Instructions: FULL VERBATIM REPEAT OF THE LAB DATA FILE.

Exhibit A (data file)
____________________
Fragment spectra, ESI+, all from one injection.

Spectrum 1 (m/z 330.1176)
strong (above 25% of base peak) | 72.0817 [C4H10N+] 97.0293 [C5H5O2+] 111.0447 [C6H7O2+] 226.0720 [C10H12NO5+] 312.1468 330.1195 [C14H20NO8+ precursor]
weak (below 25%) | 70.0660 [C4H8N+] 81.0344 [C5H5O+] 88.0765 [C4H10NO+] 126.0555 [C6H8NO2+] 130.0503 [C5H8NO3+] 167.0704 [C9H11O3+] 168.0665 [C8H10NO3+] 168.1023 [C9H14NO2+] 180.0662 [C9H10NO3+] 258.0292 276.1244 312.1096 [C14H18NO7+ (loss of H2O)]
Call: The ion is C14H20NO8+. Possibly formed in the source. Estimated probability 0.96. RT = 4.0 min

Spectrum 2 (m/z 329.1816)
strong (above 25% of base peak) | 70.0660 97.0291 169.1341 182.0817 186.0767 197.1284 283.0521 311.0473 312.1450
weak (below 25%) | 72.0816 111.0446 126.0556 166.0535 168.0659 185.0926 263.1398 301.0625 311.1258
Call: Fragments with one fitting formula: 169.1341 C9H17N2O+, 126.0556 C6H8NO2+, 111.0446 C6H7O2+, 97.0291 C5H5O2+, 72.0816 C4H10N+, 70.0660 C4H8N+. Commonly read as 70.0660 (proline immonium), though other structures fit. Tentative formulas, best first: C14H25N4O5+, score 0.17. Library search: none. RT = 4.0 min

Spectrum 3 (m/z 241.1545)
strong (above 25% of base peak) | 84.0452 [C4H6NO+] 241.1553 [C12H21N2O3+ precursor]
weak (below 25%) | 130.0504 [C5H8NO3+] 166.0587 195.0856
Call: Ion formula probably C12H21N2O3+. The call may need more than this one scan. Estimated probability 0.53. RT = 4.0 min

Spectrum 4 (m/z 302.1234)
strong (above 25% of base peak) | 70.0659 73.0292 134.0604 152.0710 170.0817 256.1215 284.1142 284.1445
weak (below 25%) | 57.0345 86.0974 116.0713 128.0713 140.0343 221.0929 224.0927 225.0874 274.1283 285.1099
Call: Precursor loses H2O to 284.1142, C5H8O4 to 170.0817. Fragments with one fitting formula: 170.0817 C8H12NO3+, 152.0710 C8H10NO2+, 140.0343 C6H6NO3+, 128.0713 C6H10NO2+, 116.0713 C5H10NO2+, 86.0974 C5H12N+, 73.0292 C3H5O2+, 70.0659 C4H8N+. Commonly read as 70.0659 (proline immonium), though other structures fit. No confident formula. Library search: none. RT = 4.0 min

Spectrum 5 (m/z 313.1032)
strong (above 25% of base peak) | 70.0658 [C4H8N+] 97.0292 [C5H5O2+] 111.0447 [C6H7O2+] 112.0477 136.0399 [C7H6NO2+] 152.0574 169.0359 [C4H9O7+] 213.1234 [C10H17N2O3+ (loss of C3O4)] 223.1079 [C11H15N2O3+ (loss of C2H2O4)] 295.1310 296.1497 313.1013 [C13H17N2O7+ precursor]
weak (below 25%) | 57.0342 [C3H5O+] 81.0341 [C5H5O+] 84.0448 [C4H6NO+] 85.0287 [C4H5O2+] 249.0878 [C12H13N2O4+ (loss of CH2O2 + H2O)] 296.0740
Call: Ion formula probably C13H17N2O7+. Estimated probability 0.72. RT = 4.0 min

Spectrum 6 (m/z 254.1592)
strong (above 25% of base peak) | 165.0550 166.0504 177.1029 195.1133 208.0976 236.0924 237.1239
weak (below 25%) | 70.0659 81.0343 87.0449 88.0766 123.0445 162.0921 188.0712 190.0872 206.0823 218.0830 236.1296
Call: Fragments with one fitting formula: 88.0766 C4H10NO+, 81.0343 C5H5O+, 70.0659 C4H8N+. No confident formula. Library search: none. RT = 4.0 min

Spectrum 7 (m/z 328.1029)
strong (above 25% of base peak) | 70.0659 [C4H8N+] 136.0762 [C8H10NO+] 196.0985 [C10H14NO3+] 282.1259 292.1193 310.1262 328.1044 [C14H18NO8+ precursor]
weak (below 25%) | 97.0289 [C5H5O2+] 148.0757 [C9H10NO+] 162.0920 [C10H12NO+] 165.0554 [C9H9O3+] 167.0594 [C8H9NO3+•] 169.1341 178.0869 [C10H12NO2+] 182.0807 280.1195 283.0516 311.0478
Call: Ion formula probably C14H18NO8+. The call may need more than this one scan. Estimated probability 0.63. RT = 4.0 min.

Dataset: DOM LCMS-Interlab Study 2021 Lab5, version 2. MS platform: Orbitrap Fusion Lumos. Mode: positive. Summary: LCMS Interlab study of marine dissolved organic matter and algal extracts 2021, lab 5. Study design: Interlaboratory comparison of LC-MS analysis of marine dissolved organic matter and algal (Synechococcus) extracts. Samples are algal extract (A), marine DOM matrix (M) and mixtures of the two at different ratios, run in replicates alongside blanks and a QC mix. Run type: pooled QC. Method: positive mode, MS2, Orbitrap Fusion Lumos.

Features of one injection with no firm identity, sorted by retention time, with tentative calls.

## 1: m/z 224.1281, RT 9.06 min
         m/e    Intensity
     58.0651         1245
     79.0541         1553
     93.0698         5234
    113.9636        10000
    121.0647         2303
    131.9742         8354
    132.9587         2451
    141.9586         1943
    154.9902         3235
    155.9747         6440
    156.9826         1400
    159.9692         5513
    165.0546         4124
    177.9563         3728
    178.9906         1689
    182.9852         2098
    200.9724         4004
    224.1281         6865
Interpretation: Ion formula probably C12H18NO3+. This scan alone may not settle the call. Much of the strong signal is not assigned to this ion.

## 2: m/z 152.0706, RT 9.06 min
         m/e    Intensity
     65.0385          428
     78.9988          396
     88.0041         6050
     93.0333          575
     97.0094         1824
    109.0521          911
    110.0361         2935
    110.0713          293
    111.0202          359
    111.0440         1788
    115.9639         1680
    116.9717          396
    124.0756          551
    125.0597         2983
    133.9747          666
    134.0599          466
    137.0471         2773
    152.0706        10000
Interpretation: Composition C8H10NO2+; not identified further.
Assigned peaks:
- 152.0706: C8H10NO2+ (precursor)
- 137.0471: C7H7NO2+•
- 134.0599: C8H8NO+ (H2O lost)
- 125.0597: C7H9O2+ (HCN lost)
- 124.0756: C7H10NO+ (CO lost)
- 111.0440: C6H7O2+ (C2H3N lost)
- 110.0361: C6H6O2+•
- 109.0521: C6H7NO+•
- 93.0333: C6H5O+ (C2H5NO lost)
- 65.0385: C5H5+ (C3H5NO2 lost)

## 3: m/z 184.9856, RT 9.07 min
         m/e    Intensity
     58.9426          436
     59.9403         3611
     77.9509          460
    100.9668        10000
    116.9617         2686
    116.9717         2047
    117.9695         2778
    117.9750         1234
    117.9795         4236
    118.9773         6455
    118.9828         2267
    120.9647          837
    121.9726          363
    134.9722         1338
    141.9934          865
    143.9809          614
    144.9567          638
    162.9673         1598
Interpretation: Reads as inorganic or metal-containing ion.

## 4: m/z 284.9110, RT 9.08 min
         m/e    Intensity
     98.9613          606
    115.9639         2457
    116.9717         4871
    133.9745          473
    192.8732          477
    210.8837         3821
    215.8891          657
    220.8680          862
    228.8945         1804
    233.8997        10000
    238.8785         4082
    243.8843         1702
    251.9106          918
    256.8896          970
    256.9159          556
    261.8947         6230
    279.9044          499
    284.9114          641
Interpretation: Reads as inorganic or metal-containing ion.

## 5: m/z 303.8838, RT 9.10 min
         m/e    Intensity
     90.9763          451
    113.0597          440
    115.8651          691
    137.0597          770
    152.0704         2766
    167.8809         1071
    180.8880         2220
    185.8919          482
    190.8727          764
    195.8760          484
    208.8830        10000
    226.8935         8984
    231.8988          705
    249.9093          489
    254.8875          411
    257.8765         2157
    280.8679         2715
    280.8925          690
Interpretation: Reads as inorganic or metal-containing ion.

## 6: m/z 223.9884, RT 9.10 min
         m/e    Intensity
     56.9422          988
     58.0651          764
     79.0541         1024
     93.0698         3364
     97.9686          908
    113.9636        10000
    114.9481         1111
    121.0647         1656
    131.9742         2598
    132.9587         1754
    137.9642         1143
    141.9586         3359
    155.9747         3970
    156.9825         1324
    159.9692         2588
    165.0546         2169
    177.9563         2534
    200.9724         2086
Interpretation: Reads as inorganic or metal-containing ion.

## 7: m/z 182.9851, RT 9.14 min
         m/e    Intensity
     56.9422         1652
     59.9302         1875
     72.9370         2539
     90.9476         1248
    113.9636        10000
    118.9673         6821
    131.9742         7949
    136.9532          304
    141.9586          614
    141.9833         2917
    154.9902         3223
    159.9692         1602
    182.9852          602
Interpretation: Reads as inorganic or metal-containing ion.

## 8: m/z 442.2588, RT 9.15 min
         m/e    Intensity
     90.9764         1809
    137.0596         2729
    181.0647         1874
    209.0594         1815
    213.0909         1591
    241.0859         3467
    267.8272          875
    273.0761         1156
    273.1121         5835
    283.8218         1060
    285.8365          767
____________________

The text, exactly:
Fragment spectra, ESI+, all from one injection.

Spectrum 1 (m/z 330.1176)
strong (above 25% of base peak) | 72.0817 [C4H10N+] 97.0293 [C5H5O2+] 111.0447 [C6H7O2+] 226.0720 [C10H12NO5+] 312.1468 330.1195 [C14H20NO8+ precursor]
weak (below 25%) | 70.0660 [C4H8N+] 81.0344 [C5H5O+] 88.0765 [C4H10NO+] 126.0555 [C6H8NO2+] 130.0503 [C5H8NO3+] 167.0704 [C9H11O3+] 168.0665 [C8H10NO3+] 168.1023 [C9H14NO2+] 180.0662 [C9H10NO3+] 258.0292 276.1244 312.1096 [C14H18NO7+ (loss of H2O)]
Call: The ion is C14H20NO8+. Possibly formed in the source. Estimated probability 0.96. RT = 4.0 min

Spectrum 2 (m/z 329.1816)
strong (above 25% of base peak) | 70.0660 97.0291 169.1341 182.0817 186.0767 197.1284 283.0521 311.0473 312.1450
weak (below 25%) | 72.0816 111.0446 126.0556 166.0535 168.0659 185.0926 263.1398 301.0625 311.1258
Call: Fragments with one fitting formula: 169.1341 C9H17N2O+, 126.0556 C6H8NO2+, 111.0446 C6H7O2+, 97.0291 C5H5O2+, 72.0816 C4H10N+, 70.0660 C4H8N+. Commonly read as 70.0660 (proline immonium), though other structures fit. Tentative formulas, best first: C14H25N4O5+, score 0.17. Library search: none. RT = 4.0 min

Spectrum 3 (m/z 241.1545)
strong (above 25% of base peak) | 84.0452 [C4H6NO+] 241.1553 [C12H21N2O3+ precursor]
weak (below 25%) | 130.0504 [C5H8NO3+] 166.0587 195.0856
Call: Ion formula probably C12H21N2O3+. The call may need more than this one scan. Estimated probability 0.53. RT = 4.0 min

Spectrum 4 (m/z 302.1234)
strong (above 25% of base peak) | 70.0659 73.0292 134.0604 152.0710 170.0817 256.1215 284.1142 284.1445
weak (below 25%) | 57.0345 86.0974 116.0713 128.0713 140.0343 221.0929 224.0927 225.0874 274.1283 285.1099
Call: Precursor loses H2O to 284.1142, C5H8O4 to 170.0817. Fragments with one fitting formula: 170.0817 C8H12NO3+, 152.0710 C8H10NO2+, 140.0343 C6H6NO3+, 128.0713 C6H10NO2+, 116.0713 C5H10NO2+, 86.0974 C5H12N+, 73.0292 C3H5O2+, 70.0659 C4H8N+. Commonly read as 70.0659 (proline immonium), though other structures fit. No confident formula. Library search: none. RT = 4.0 min

Spectrum 5 (m/z 313.1032)
strong (above 25% of base peak) | 70.0658 [C4H8N+] 97.0292 [C5H5O2+] 111.0447 [C6H7O2+] 112.0477 136.0399 [C7H6NO2+] 152.0574 169.0359 [C4H9O7+] 213.1234 [C10H17N2O3+ (loss of C3O4)] 223.1079 [C11H15N2O3+ (loss of C2H2O4)] 295.1310 296.1497 313.1013 [C13H17N2O7+ precursor]
weak (below 25%) | 57.0342 [C3H5O+] 81.0341 [C5H5O+] 84.0448 [C4H6NO+] 85.0287 [C4H5O2+] 249.0878 [C12H13N2O4+ (loss of CH2O2 + H2O)] 296.0740
Call: Ion formula probably C13H17N2O7+. Estimated probability 0.72. RT = 4.0 min

Spectrum 6 (m/z 254.1592)
strong (above 25% of base peak) | 165.0550 166.0504 177.1029 195.1133 208.0976 236.0924 237.1239
weak (below 25%) | 70.0659 81.0343 87.0449 88.0766 123.0445 162.0921 188.0712 190.0872 206.0823 218.0830 236.1296
Call: Fragments with one fitting formula: 88.0766 C4H10NO+, 81.0343 C5H5O+, 70.0659 C4H8N+. No confident formula. Library search: none. RT = 4.0 min

Spectrum 7 (m/z 328.1029)
strong (above 25% of base peak) | 70.0659 [C4H8N+] 136.0762 [C8H10NO+] 196.0985 [C10H14NO3+] 282.1259 292.1193 310.1262 328.1044 [C14H18NO8+ precursor]
weak (below 25%) | 97.0289 [C5H5O2+] 148.0757 [C9H10NO+] 162.0920 [C10H12NO+] 165.0554 [C9H9O3+] 167.0594 [C8H9NO3+•] 169.1341 178.0869 [C10H12NO2+] 182.0807 280.1195 283.0516 311.0478
Call: Ion formula probably C14H18NO8+. The call may need more than this one scan. Estimated probability 0.63. RT = 4.0 min.

Dataset: DOM LCMS-Interlab Study 2021 Lab5, version 2. MS platform: Orbitrap Fusion Lumos. Mode: positive. Summary: LCMS Interlab study of marine dissolved organic matter and algal extracts 2021, lab 5. Study design: Interlaboratory comparison of LC-MS analysis of marine dissolved organic matter and algal (Synechococcus) extracts. Samples are algal extract (A), marine DOM matrix (M) and mixtures of the two at different ratios, run in replicates alongside blanks and a QC mix. Run type: pooled QC. Method: positive mode, MS2, Orbitrap Fusion Lumos.

Features of one injection with no firm identity, sorted by retention time, with tentative calls.

## 1: m/z 224.1281, RT 9.06 min
         m/e    Intensity
     58.0651         1245
     79.0541         1553
     93.0698         5234
    113.9636        10000
    121.0647         2303
    131.9742         8354
    132.9587         2451
    141.9586         1943
    154.9902         3235
    155.9747         6440
    156.9826         1400
    159.9692         5513
    165.0546         4124
    177.9563         3728
    178.9906         1689
    182.9852         2098
    200.9724         4004
    224.1281         6865
Interpretation: Ion formula probably C12H18NO3+. This scan alone may not settle the call. Much of the strong signal is not assigned to this ion.

## 2: m/z 152.0706, RT 9.06 min
         m/e    Intensity
     65.0385          428
     78.9988          396
     88.0041         6050
     93.0333          575
     97.0094         1824
    109.0521          911
    110.0361         2935
    110.0713          293
    111.0202          359
    111.0440         1788
    115.9639         1680
    116.9717          396
    124.0756          551
    125.0597         2983
    133.9747          666
    134.0599          466
    137.0471         2773
    152.0706        10000
Interpretation: Composition C8H10NO2+; not identified further.
Assigned peaks:
- 152.0706: C8H10NO2+ (precursor)
- 137.0471: C7H7NO2+•
- 134.0599: C8H8NO+ (H2O lost)
- 125.0597: C7H9O2+ (HCN lost)
- 124.0756: C7H10NO+ (CO lost)
- 111.0440: C6H7O2+ (C2H3N lost)
- 110.0361: C6H6O2+•
- 109.0521: C6H7NO+•
- 93.0333: C6H5O+ (C2H5NO lost)
- 65.0385: C5H5+ (C3H5NO2 lost)

## 3: m/z 184.9856, RT 9.07 min
         m/e    Intensity
     58.9426          436
     59.9403         3611
     77.9509          460
    100.9668        10000
    116.9617         2686
    116.9717         2047
    117.9695         2778
    117.9750         1234
    117.9795         4236
    118.9773         6455
    118.9828         2267
    120.9647          837
    121.9726          363
    134.9722         1338
    141.9934          865
    143.9809          614
    144.9567          638
    162.9673         1598
Interpretation: Reads as inorganic or metal-containing ion.

## 4: m/z 284.9110, RT 9.08 min
         m/e    Intensity
     98.9613          606
    115.9639         2457
    116.9717         4871
    133.9745          473
    192.8732          477
    210.8837         3821
    215.8891          657
    220.8680          862
    228.8945         1804
    233.8997        10000
    238.8785         4082
    243.8843         1702
    251.9106          918
    256.8896          970
    256.9159          556
    261.8947         6230
    279.9044          499
    284.9114          641
Interpretation: Reads as inorganic or metal-containing ion.

## 5: m/z 303.8838, RT 9.10 min
         m/e    Intensity
     90.9763          451
    113.0597          440
    115.8651          691
    137.0597          770
    152.0704         2766
    167.8809         1071
    180.8880         2220
    185.8919          482
    190.8727          764
    195.8760          484
    208.8830        10000
    226.8935         8984
    231.8988          705
    249.9093          489
    254.8875          411
    257.8765         2157
    280.8679         2715
    280.8925          690
Interpretation: Reads as inorganic or metal-containing ion.

## 6: m/z 223.9884, RT 9.10 min
         m/e    Intensity
     56.9422          988
     58.0651          764
     79.0541         1024
     93.0698         3364
     97.9686          908
    113.9636        10000
    114.9481         1111
    121.0647         1656
    131.9742         2598
    132.9587         1754
    137.9642         1143
    141.9586         3359
    155.9747         3970
    156.9825         1324
    159.9692         2588
    165.0546         2169
    177.9563         2534
    200.9724         2086
Interpretation: Reads as inorganic or metal-containing ion.

## 7: m/z 182.9851, RT 9.14 min
         m/e    Intensity
     56.9422         1652
     59.9302         1875
     72.9370         2539
     90.9476         1248
    113.9636        10000
    118.9673         6821
    131.9742         7949
    136.9532          304
    141.9586          614
    141.9833         2917
    154.9902         3223
    159.9692         1602
    182.9852          602
Interpretation: Reads as inorganic or metal-containing ion.

## 8: m/z 442.2588, RT 9.15 min
         m/e    Intensity
     90.9764         1809
    137.0596         2729
    181.0647         1874
    209.0594         1815
    213.0909         1591
    241.0859         3467
    267.8272          875
    273.0761         1156
    273.1121         5835
    283.8218         1060
    285.8365          767